The snow is falling now, and I am happy to walk through the village and let it cover me like a cloak. The flakes tickle my eyelashes and for once I am okay with giggling to myself and smiling, even though passers by can see no reason for a grin or a smirk on such a grey day.
Grey days hardly bother me. I like the stoic feel of the sky, to find the peeking light in other places when the sun is not shining amuses me and brings me much pleasure. And how amplified the little pleasures seem on days when there appears to be no light. The want or need for them is much greater.
I do not want the winter to end. I really do not. I like the way it makes me feel. I love the coziness of coming indoors from a frosty walk and warming my cheeks by the fire. I like how hot chocolate is smooth and how quilts are heavy warmth wrapped around my legs.
I like the woods when it is snowing. How the birch looks behind a sheet of falling snow. How the evergreens become white monuments with green needles poking through. How tracks outline a walkway of otherwise white roads and guide me anyway and every way. And if I find a lonely path, I would hope that my own tracks would not be covered by the ceaseless snowfall, though beautiful and silent, that I might, when I desire, be able to find my way back.
I thought it was about time I posted something, so here is a poem I wrote that was published in “Hearing Voices,” an anthology of poetry released by Bareback Press.
When we were young
we scraped our knees
and it felt good.
We looked to the street
lamps like golden lanterns
to light our way home,
as luminaries with promises
of warm blankets
and sweet delights,
and for that, we knew
when the day had ended,
when our breath finally
caught up with us,
for we were certainly
more inclined to hold
warm hands and
turn over our beds
while our hair clung
to sheets of perfumed lilac,
the last trace of warm weather,
and covering our eyes to
hide from the harvest moon,
we laughed ourselves
to sleep through thin walls
of in-jokes and outcomes.
The True Love Café stood out. Though I had never been inside, it seemed to capture my attention. It was not particularly attractive on the outside, painted a deep shade of purple, with a giant heart scaling the front of its building. The inside, which I could only gather from looking through the windows, was just the same. Unattractive under dim lights (and probably more so amidst bright lights), chairs and tables could be seen in the presence of tall plants, sad looking palm leaves and house shrubbery. Not as appealing to the eye as one would think or hope for a place with “love” in its name. Only the outlines of figures could be seen, like shadows blurred in the background. A man behind a counter, a few people spread among eight or so tables, moving slowly, making their time last in beats. It seemed quiet to me, as though anyone on the inside could be sheltered from the city sounds, from the noises of streetcars rolling along the tracks, people trudging down sidewalks, bikes, cars, trucks, horns honking, dogs barking, hollering for apologies and yelling for the sake of yelling. It just seemed as though time stood still here, and that it stood quietly with a grin of contentment. I had never seen anyone enter the café, nor had I ever seen anyone exit. Yet whenever I passed by there were always people inside, perhaps just a coincidence of timing, or perhaps not. Though I admired the pace that seemed to be present among them, the folks inside always seemed quite unwell from where I stood. Why were they able to be so still, so present in their moment? Were they not flooded with the commotion on the outside? How could they not see or hear the masses that passed them by beyond the walls of the café? What content they must have. T. DM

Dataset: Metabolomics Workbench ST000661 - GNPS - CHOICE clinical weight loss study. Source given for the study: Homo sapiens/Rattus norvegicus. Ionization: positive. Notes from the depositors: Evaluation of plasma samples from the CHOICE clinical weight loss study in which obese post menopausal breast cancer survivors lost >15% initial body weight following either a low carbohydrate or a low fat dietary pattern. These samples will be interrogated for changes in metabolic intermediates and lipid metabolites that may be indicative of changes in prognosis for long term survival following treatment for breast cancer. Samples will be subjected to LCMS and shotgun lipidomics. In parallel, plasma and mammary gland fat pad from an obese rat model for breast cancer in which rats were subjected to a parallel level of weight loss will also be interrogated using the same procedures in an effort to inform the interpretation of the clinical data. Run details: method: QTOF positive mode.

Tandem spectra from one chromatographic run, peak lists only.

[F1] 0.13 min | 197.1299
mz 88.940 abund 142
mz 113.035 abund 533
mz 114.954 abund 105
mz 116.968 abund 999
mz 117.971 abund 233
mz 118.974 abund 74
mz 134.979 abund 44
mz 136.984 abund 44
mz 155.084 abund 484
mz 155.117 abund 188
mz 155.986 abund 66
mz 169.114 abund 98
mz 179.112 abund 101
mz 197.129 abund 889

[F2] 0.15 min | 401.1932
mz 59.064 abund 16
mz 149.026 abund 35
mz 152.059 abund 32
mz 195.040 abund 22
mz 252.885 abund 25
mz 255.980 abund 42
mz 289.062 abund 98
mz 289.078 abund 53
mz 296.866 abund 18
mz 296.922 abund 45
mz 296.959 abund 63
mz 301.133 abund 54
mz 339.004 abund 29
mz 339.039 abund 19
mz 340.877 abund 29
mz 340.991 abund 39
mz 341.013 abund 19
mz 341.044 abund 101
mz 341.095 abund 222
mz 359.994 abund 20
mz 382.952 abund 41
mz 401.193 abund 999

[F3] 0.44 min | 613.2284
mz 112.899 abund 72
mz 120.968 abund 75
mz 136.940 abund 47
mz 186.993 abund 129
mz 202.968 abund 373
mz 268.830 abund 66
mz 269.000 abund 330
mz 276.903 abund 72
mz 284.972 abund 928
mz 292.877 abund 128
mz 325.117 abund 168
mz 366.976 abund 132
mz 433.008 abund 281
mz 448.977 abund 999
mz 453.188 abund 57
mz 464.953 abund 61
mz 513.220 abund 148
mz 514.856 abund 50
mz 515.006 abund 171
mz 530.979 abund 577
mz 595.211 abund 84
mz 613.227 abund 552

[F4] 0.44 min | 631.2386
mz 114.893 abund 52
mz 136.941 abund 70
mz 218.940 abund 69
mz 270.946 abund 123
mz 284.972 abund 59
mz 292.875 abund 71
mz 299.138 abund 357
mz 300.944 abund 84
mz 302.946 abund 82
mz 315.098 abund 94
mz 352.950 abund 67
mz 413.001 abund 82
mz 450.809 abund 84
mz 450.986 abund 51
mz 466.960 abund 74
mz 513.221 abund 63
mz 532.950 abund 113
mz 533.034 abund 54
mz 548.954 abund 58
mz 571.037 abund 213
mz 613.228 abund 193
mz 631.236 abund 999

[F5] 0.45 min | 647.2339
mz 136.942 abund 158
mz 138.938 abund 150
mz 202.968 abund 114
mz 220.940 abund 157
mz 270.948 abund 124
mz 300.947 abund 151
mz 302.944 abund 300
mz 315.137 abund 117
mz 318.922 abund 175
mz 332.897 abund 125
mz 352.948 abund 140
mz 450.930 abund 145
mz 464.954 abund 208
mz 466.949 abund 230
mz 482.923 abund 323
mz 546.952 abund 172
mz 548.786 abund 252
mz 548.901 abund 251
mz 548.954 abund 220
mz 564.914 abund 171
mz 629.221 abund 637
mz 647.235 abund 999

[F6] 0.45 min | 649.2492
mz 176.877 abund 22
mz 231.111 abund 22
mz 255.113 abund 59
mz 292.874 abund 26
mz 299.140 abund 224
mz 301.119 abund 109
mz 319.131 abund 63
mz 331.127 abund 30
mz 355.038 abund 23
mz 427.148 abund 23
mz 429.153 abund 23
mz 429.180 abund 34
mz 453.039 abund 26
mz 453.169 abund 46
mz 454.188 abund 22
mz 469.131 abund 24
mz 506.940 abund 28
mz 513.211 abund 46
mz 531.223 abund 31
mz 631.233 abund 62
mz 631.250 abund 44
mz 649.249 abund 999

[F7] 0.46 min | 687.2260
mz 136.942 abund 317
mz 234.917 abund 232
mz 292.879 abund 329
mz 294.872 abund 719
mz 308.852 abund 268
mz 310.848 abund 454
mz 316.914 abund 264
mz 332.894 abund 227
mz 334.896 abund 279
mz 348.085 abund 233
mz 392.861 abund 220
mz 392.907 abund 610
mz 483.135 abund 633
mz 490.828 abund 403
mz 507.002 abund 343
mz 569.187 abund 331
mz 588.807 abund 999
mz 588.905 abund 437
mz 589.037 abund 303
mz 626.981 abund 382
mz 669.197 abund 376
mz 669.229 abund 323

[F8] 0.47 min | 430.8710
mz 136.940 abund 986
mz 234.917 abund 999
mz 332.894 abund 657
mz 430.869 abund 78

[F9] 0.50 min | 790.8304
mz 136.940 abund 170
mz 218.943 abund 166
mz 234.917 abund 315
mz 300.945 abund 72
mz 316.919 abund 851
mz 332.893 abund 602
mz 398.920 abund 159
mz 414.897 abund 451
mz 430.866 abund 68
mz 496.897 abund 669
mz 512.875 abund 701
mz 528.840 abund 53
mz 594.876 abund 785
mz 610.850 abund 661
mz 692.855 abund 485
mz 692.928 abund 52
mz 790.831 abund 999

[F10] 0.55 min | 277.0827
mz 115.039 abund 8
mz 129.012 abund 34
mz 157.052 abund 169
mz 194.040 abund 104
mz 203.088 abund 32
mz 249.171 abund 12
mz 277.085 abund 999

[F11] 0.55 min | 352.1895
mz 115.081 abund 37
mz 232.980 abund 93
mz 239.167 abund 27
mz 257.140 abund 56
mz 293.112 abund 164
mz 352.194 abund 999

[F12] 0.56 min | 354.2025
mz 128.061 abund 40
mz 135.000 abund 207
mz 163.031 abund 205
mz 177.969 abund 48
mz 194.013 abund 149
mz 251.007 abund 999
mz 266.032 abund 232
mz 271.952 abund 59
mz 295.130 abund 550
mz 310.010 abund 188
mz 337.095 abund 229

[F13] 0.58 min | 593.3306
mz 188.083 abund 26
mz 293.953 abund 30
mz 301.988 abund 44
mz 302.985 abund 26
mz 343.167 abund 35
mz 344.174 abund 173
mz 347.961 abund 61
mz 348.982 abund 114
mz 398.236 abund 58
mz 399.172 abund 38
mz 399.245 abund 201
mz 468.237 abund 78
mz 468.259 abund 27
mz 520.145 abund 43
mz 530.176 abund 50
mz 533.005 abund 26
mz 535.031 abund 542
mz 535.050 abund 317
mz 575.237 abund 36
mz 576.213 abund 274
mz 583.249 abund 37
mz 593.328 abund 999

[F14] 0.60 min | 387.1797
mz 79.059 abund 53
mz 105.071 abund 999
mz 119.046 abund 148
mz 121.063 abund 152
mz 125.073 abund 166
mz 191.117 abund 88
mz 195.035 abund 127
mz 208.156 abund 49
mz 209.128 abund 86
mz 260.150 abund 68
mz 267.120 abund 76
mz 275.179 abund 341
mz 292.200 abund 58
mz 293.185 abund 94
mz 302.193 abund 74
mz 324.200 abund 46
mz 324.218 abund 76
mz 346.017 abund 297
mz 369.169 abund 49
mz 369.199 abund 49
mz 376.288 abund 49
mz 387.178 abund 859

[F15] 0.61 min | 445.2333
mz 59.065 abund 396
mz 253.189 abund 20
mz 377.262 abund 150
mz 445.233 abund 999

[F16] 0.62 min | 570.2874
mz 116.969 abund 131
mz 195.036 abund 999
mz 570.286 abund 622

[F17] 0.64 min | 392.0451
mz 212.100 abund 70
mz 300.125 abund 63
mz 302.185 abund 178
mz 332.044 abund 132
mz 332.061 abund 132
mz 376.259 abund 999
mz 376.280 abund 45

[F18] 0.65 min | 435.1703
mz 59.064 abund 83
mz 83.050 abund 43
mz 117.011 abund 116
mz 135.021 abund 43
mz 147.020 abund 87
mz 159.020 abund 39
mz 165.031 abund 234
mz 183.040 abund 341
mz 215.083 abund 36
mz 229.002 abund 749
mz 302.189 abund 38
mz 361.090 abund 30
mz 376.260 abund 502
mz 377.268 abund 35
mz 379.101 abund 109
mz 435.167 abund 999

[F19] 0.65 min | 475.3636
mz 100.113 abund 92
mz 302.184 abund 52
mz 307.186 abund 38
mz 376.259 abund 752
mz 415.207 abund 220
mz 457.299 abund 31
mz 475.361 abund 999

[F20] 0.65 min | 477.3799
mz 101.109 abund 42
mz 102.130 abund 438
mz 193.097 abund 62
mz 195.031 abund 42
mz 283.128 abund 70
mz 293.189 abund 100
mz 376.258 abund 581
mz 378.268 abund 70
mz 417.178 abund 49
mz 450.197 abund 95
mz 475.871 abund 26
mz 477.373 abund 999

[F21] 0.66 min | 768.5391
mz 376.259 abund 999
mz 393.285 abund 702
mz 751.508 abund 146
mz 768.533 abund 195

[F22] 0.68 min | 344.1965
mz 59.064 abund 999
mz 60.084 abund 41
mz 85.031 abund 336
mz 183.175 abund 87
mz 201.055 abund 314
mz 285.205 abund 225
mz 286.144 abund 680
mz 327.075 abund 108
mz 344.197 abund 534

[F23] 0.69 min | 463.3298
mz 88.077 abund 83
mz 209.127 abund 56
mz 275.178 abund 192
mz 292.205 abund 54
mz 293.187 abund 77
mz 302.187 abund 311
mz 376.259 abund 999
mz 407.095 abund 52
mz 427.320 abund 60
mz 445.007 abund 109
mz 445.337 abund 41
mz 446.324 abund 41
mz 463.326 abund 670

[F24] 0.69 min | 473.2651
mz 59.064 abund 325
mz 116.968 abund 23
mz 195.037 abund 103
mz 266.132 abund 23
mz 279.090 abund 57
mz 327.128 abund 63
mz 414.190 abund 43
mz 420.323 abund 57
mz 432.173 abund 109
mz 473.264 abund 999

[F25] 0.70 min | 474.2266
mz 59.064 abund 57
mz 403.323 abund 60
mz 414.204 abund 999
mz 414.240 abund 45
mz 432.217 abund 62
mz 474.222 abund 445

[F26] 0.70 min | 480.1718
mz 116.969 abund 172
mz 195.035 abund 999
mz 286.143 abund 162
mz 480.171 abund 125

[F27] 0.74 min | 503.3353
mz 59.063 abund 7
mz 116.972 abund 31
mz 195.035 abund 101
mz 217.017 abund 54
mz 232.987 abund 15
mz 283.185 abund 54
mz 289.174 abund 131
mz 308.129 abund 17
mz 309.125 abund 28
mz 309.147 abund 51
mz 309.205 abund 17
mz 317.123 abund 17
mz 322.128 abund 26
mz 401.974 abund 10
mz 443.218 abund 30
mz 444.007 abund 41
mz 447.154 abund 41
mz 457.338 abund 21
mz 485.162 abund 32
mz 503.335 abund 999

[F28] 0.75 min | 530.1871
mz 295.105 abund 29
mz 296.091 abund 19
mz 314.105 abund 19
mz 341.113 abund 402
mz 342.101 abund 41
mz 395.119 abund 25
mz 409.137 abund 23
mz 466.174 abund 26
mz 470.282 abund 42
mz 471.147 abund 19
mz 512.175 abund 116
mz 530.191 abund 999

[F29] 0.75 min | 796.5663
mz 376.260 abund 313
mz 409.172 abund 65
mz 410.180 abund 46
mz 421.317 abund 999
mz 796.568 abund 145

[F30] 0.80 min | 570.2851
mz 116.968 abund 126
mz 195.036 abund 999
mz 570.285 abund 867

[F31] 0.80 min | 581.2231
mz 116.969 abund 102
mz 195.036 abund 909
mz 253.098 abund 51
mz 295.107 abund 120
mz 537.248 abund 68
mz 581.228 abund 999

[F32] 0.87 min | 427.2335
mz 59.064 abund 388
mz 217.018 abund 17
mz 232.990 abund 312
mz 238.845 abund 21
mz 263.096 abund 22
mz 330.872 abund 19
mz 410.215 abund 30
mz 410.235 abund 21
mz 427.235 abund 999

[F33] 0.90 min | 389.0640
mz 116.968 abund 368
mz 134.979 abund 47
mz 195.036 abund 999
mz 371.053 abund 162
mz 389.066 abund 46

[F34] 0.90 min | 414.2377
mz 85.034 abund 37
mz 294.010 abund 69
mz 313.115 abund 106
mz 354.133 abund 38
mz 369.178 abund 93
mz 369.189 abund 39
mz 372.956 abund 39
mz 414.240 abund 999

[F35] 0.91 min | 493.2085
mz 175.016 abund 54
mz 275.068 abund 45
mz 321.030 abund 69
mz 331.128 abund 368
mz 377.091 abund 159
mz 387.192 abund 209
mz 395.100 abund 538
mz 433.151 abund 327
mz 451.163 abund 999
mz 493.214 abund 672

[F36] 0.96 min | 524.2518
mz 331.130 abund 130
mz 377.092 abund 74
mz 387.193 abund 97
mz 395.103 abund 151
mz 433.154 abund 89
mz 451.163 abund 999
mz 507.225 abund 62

I held on to the poll tightly as the streetcar screeched along its tracks, and the bustle of China Town rushed by the windows.
An old man sat directly in front of where I was standing, and in a mumble that released the scent of cheap whiskey, cleared his throat.
“A seat my dear?” he said.
“No thank you,” I said.
I really did not want to sit, nor did I think this old man would do well staggering, trying to maneuver himself between seats and staring eyes.
“I can even get off two stops ahead of mine, so you can sit, if you’re more comfortable with that,” the old man mumbled between his liquor soaked beard.
“No thank you, but I really appreciate the offer,” I said.
I rang the bell just as the streetcar was pulling up to my stop, and the old man smiled.
“Have a good day my dear.”
“Same to you,” I said, looking into his eyes and nodding my head.
I hopped off the streetcar and as I waited at the cross walk, wondered if the old man had a home.
He had blue eyes.